Venezuelan Credit Dashboard: Default Risk Falls Below 50%

  • Investors decreased short-term default expectations to 44%
  • Odds of a credit event over the next five years are at 89%

Traders reduced their bets on a default of Venezuela’s dollar debt over the next year amid a thin repayment schedule in the first quarter.

The implied probability of nonpayment over the next 12 months plunged to 44 percent in January from 59 percent at the end of December, according to credit-default swaps data compiled by Bloomberg. That’s the first time the risk of default has been below 50 percent since September. The longer-term outlook is still a little murky, with the odds of a credit event over the next five years at 89 percent.

January proved to be a volatile month in Venezuelan politics as President Nicolas Maduro reshuffled his cabinet, named and delegated wide-ranging powers to a new vice president, replaced the head of the central bank and appointed a new board at state oil company Petroleos de Venezuela SA. That happened as officials continue to face declining oil production, accelerating inflation and a currency still weakening on the black market.

The real wild card for Venezuela’s finances continues to be the price of crude, which stagnated in January even as OPEC cuts started to kick in. With large payments totaling nearly $3 billion coming due in April, nerves may start to fray again if a sustained increase in oil prices is not seen soon.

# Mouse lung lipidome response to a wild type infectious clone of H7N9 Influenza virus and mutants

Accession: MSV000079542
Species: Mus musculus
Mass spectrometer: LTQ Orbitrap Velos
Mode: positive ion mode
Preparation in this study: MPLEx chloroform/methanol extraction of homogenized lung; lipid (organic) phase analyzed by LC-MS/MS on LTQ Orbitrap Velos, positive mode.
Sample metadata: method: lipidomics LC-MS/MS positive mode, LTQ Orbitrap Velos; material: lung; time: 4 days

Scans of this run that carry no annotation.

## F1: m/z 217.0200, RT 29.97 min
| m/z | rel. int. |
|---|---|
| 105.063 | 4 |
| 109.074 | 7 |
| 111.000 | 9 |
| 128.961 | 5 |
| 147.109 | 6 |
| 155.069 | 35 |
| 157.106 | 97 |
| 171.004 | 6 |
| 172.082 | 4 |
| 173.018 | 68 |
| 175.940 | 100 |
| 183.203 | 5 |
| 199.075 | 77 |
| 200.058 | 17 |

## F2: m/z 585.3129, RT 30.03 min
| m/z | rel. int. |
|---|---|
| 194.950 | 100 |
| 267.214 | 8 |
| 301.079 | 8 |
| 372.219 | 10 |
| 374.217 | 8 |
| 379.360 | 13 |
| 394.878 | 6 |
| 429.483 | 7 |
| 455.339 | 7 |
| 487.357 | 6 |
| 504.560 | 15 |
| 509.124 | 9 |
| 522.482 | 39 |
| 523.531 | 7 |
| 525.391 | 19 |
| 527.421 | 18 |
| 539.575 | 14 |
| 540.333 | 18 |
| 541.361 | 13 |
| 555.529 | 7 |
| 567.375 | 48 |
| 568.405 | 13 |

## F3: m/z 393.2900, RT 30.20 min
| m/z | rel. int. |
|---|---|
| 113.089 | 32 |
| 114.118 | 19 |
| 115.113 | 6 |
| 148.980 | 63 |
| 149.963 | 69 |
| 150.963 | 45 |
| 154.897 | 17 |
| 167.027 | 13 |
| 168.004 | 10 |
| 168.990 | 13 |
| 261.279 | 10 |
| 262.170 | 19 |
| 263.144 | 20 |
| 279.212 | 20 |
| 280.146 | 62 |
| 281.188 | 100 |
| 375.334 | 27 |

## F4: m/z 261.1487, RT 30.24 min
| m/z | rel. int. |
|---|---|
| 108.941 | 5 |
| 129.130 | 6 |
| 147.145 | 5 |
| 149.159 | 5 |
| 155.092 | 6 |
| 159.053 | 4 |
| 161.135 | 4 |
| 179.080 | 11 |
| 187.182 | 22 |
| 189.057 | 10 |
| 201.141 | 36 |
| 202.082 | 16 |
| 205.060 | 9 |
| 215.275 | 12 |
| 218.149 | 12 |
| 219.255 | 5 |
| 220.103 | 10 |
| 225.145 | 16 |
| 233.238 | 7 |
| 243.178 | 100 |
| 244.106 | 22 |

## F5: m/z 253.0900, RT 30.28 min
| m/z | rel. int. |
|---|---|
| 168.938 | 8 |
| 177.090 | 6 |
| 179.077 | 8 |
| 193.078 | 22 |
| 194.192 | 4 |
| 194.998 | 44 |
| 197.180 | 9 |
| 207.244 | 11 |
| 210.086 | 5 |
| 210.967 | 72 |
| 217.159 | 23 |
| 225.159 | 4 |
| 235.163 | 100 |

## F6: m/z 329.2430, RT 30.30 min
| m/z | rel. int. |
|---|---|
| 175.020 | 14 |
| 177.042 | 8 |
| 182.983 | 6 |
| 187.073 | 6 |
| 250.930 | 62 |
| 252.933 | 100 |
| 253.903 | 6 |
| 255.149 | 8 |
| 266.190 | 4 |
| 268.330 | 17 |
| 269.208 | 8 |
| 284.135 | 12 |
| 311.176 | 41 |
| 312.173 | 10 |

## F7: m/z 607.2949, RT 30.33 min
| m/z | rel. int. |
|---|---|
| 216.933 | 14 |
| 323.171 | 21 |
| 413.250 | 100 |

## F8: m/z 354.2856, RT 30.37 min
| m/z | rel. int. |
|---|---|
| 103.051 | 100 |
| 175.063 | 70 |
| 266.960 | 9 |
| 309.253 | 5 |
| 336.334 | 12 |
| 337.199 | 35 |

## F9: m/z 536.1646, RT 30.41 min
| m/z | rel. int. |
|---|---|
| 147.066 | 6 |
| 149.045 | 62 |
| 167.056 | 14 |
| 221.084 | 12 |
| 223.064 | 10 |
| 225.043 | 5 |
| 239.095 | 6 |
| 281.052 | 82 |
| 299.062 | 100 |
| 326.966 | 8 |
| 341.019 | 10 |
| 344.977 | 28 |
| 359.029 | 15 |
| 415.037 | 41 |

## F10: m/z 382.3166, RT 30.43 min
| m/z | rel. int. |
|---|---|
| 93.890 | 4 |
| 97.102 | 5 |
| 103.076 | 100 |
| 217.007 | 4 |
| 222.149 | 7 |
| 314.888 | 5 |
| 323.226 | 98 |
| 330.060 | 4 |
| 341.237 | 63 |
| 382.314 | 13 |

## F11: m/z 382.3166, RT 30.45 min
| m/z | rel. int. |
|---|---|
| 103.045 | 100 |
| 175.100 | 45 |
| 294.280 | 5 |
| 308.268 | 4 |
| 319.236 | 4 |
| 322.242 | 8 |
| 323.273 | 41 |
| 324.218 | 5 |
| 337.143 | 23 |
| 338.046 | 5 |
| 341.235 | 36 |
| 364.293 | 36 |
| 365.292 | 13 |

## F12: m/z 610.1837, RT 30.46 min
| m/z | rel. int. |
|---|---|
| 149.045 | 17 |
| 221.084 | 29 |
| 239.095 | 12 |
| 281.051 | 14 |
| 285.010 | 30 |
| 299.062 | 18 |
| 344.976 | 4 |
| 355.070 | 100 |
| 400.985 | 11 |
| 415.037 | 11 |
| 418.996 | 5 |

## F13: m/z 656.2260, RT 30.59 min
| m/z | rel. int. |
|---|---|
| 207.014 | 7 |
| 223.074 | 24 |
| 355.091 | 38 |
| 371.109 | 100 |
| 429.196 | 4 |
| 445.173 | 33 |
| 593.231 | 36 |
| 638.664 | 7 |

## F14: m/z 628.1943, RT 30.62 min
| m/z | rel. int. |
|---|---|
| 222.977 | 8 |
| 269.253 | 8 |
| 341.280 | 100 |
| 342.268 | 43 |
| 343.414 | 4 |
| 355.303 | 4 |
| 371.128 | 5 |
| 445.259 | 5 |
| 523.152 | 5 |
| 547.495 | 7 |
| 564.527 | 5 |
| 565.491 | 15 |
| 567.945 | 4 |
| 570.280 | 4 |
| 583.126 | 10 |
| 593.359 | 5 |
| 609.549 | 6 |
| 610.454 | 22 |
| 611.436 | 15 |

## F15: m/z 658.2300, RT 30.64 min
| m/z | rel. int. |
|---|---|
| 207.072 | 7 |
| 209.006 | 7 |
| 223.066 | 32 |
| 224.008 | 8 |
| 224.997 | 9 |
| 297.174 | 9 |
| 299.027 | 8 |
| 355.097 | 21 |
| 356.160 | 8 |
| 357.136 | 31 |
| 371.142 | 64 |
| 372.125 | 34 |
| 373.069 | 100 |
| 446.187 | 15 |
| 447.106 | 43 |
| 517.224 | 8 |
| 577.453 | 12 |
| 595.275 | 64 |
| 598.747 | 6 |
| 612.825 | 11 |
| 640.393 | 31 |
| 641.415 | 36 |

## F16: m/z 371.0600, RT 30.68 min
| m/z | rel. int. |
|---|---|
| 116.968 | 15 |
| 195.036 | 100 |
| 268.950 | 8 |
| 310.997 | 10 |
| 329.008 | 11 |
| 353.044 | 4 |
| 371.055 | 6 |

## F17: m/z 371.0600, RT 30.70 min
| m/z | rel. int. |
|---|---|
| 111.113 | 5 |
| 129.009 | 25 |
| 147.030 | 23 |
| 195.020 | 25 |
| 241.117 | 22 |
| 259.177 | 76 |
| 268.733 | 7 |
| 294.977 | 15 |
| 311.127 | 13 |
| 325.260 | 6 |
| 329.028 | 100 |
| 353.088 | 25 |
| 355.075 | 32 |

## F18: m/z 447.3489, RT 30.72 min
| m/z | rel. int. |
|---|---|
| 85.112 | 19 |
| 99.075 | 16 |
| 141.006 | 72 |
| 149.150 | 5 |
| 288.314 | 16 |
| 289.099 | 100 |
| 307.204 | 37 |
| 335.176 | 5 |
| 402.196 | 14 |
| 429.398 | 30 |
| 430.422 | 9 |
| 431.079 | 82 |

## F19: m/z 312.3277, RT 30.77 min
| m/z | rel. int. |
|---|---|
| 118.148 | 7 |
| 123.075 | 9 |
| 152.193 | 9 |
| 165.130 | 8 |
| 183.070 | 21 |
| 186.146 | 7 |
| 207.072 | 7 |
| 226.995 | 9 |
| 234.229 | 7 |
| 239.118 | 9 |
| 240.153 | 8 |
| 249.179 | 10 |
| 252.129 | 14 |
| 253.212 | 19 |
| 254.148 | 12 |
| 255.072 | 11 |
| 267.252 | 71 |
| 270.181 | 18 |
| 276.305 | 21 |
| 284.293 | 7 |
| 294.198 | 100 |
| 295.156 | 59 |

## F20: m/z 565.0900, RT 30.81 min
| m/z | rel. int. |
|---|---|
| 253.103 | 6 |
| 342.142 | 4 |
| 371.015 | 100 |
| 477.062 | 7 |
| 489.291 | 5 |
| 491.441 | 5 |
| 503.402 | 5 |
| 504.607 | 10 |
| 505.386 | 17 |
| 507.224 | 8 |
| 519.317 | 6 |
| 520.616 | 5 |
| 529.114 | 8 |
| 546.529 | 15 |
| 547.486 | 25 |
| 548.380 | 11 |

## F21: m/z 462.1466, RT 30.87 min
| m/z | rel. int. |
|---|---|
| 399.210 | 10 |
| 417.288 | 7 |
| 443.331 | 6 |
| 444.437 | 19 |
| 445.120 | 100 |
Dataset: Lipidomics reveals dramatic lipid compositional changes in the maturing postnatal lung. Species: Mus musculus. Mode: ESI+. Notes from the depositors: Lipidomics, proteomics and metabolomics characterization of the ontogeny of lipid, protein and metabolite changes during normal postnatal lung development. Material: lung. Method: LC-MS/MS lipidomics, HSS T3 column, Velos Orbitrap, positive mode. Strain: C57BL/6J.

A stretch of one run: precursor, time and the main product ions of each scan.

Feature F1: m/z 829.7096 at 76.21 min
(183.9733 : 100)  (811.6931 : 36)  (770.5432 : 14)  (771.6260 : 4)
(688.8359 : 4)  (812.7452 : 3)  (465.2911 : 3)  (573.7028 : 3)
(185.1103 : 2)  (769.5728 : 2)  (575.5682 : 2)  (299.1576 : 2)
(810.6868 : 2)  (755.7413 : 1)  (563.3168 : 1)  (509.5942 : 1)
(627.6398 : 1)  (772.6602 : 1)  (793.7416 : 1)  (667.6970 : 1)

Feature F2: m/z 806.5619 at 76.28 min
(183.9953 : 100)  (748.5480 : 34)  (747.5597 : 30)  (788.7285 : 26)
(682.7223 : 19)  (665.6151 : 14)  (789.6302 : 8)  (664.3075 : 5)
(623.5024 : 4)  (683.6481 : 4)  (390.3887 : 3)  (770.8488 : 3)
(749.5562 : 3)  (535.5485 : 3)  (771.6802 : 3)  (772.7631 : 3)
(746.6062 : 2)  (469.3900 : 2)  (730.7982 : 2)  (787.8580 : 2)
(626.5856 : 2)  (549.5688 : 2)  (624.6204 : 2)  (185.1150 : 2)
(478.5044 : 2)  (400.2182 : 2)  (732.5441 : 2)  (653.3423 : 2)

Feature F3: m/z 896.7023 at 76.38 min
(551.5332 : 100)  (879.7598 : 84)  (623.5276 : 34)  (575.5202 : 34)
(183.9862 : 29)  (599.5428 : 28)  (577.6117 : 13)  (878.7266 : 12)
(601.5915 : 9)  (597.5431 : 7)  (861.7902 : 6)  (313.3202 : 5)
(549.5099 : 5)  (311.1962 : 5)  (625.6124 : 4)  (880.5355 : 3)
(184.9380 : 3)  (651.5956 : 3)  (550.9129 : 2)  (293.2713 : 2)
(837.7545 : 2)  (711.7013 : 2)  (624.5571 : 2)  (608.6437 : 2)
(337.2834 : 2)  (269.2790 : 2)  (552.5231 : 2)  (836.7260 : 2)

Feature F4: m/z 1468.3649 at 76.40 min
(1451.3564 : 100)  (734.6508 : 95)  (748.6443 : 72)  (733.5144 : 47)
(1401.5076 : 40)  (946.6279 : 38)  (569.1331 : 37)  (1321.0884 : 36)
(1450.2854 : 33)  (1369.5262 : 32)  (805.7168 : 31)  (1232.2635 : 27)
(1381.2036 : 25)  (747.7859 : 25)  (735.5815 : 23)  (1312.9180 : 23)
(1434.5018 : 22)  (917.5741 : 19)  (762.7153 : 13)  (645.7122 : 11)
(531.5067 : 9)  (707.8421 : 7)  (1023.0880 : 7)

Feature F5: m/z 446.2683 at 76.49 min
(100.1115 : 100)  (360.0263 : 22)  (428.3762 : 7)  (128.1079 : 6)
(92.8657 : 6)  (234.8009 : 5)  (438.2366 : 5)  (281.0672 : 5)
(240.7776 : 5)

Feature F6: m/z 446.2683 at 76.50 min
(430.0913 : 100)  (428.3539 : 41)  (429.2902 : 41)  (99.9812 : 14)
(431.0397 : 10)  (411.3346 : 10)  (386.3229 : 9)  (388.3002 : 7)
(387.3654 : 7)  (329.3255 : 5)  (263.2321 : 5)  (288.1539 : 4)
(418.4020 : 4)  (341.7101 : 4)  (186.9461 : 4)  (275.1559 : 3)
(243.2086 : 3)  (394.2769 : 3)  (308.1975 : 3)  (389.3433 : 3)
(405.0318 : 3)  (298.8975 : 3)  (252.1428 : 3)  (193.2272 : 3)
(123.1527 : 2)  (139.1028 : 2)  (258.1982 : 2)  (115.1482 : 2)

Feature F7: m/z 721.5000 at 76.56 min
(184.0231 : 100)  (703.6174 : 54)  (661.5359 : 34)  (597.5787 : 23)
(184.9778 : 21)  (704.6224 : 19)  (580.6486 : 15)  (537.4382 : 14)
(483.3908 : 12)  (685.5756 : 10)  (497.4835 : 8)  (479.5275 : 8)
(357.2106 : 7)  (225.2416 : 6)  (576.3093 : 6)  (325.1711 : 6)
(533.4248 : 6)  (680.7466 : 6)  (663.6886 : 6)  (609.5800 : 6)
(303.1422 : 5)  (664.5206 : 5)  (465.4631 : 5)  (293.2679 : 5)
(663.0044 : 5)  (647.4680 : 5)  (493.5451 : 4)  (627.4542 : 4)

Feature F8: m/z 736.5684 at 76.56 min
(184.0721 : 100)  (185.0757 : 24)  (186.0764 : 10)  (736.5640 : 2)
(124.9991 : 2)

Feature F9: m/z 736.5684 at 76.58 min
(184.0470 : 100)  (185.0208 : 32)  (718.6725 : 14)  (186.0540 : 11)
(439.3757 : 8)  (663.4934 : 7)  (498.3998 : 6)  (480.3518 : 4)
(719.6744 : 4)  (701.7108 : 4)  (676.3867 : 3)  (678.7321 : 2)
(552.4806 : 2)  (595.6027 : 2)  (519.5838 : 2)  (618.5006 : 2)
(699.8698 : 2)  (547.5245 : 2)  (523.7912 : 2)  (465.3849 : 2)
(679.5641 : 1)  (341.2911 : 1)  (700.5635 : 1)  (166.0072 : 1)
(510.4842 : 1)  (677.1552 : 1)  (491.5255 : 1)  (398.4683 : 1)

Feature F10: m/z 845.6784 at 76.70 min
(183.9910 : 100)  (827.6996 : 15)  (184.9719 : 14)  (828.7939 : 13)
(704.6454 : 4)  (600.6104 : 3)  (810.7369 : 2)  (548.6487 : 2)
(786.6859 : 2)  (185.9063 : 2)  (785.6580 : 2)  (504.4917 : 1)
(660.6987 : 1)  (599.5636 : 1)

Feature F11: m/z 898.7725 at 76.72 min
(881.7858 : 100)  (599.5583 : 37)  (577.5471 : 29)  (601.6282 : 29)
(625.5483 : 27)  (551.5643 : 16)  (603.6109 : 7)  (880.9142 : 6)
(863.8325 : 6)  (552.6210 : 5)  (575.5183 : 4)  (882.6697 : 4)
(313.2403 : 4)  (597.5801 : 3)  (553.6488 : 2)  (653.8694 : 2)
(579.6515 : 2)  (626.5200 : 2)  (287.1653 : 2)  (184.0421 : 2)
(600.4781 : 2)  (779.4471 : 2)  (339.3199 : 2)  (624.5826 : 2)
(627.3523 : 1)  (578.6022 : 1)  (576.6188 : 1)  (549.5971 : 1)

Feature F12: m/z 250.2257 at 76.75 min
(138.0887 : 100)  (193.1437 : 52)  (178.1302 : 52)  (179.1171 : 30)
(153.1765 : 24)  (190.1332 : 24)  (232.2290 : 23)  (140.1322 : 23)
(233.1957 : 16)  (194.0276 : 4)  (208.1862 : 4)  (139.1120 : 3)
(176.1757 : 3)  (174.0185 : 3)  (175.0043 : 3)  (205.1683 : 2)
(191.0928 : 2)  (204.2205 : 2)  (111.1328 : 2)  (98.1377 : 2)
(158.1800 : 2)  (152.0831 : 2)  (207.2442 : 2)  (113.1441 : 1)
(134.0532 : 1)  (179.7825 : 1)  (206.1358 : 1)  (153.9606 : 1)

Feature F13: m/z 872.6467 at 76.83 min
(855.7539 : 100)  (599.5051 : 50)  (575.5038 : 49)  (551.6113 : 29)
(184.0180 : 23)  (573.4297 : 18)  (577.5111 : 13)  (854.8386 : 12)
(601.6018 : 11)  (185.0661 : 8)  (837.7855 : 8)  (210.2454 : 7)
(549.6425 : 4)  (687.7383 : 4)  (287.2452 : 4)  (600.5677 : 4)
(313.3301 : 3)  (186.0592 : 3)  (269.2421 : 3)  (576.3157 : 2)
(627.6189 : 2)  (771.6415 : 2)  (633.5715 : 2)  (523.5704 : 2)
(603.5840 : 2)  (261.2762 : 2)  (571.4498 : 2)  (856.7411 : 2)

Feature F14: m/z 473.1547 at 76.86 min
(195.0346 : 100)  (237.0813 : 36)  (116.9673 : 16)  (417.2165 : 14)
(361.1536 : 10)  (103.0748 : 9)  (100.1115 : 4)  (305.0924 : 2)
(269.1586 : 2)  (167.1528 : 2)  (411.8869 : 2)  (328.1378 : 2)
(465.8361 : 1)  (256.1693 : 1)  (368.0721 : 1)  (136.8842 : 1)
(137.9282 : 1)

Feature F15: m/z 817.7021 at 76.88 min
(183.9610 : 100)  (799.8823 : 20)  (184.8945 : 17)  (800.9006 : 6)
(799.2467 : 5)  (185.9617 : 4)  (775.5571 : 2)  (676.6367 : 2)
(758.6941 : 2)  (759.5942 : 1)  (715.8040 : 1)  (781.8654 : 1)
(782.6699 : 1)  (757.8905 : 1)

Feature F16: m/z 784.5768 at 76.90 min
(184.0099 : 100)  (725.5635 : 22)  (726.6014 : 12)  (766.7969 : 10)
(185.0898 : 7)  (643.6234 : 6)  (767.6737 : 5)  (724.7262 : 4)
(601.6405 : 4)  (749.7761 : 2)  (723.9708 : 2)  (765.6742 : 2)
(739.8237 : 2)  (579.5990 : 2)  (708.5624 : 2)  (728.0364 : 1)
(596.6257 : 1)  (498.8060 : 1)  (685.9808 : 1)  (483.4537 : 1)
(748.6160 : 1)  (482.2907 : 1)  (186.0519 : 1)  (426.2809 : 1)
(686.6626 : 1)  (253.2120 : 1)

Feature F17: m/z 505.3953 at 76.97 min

To read more about Venezuela’s debt payment schedule this year, click here.

Venezuela Dashboard Indicators

  • Dollar bonds saw another month of solid gains, with the government’s $4 billion of notes due in 2027 rising 3.7 percent in January to 53.1 cents on the dollar as yields fell to 20.1 percent.
  • Venezuela’s international reserves slid to a fresh 15-year low of $10.6 billion on January 10 and hovered around that level for the rest of the month.
  • The weakest official exchange-rate, used mostly for imports deemed non-essential, weakened 2.3 percent in January -- the biggest monthly decline since July -- to end the month at 689 bolivars per dollar. On the illegal black market, a dollar costs more than five times as much.
  • The price Venezuela receives for its oil exports declined to $45.33 a barrel for the week ending January 27, a decrease of 1.3 percent from the end of previous month. The move closely tracked West Texas Intermediate, which was down 1.7 percent in January even as OPEC began to implement cuts.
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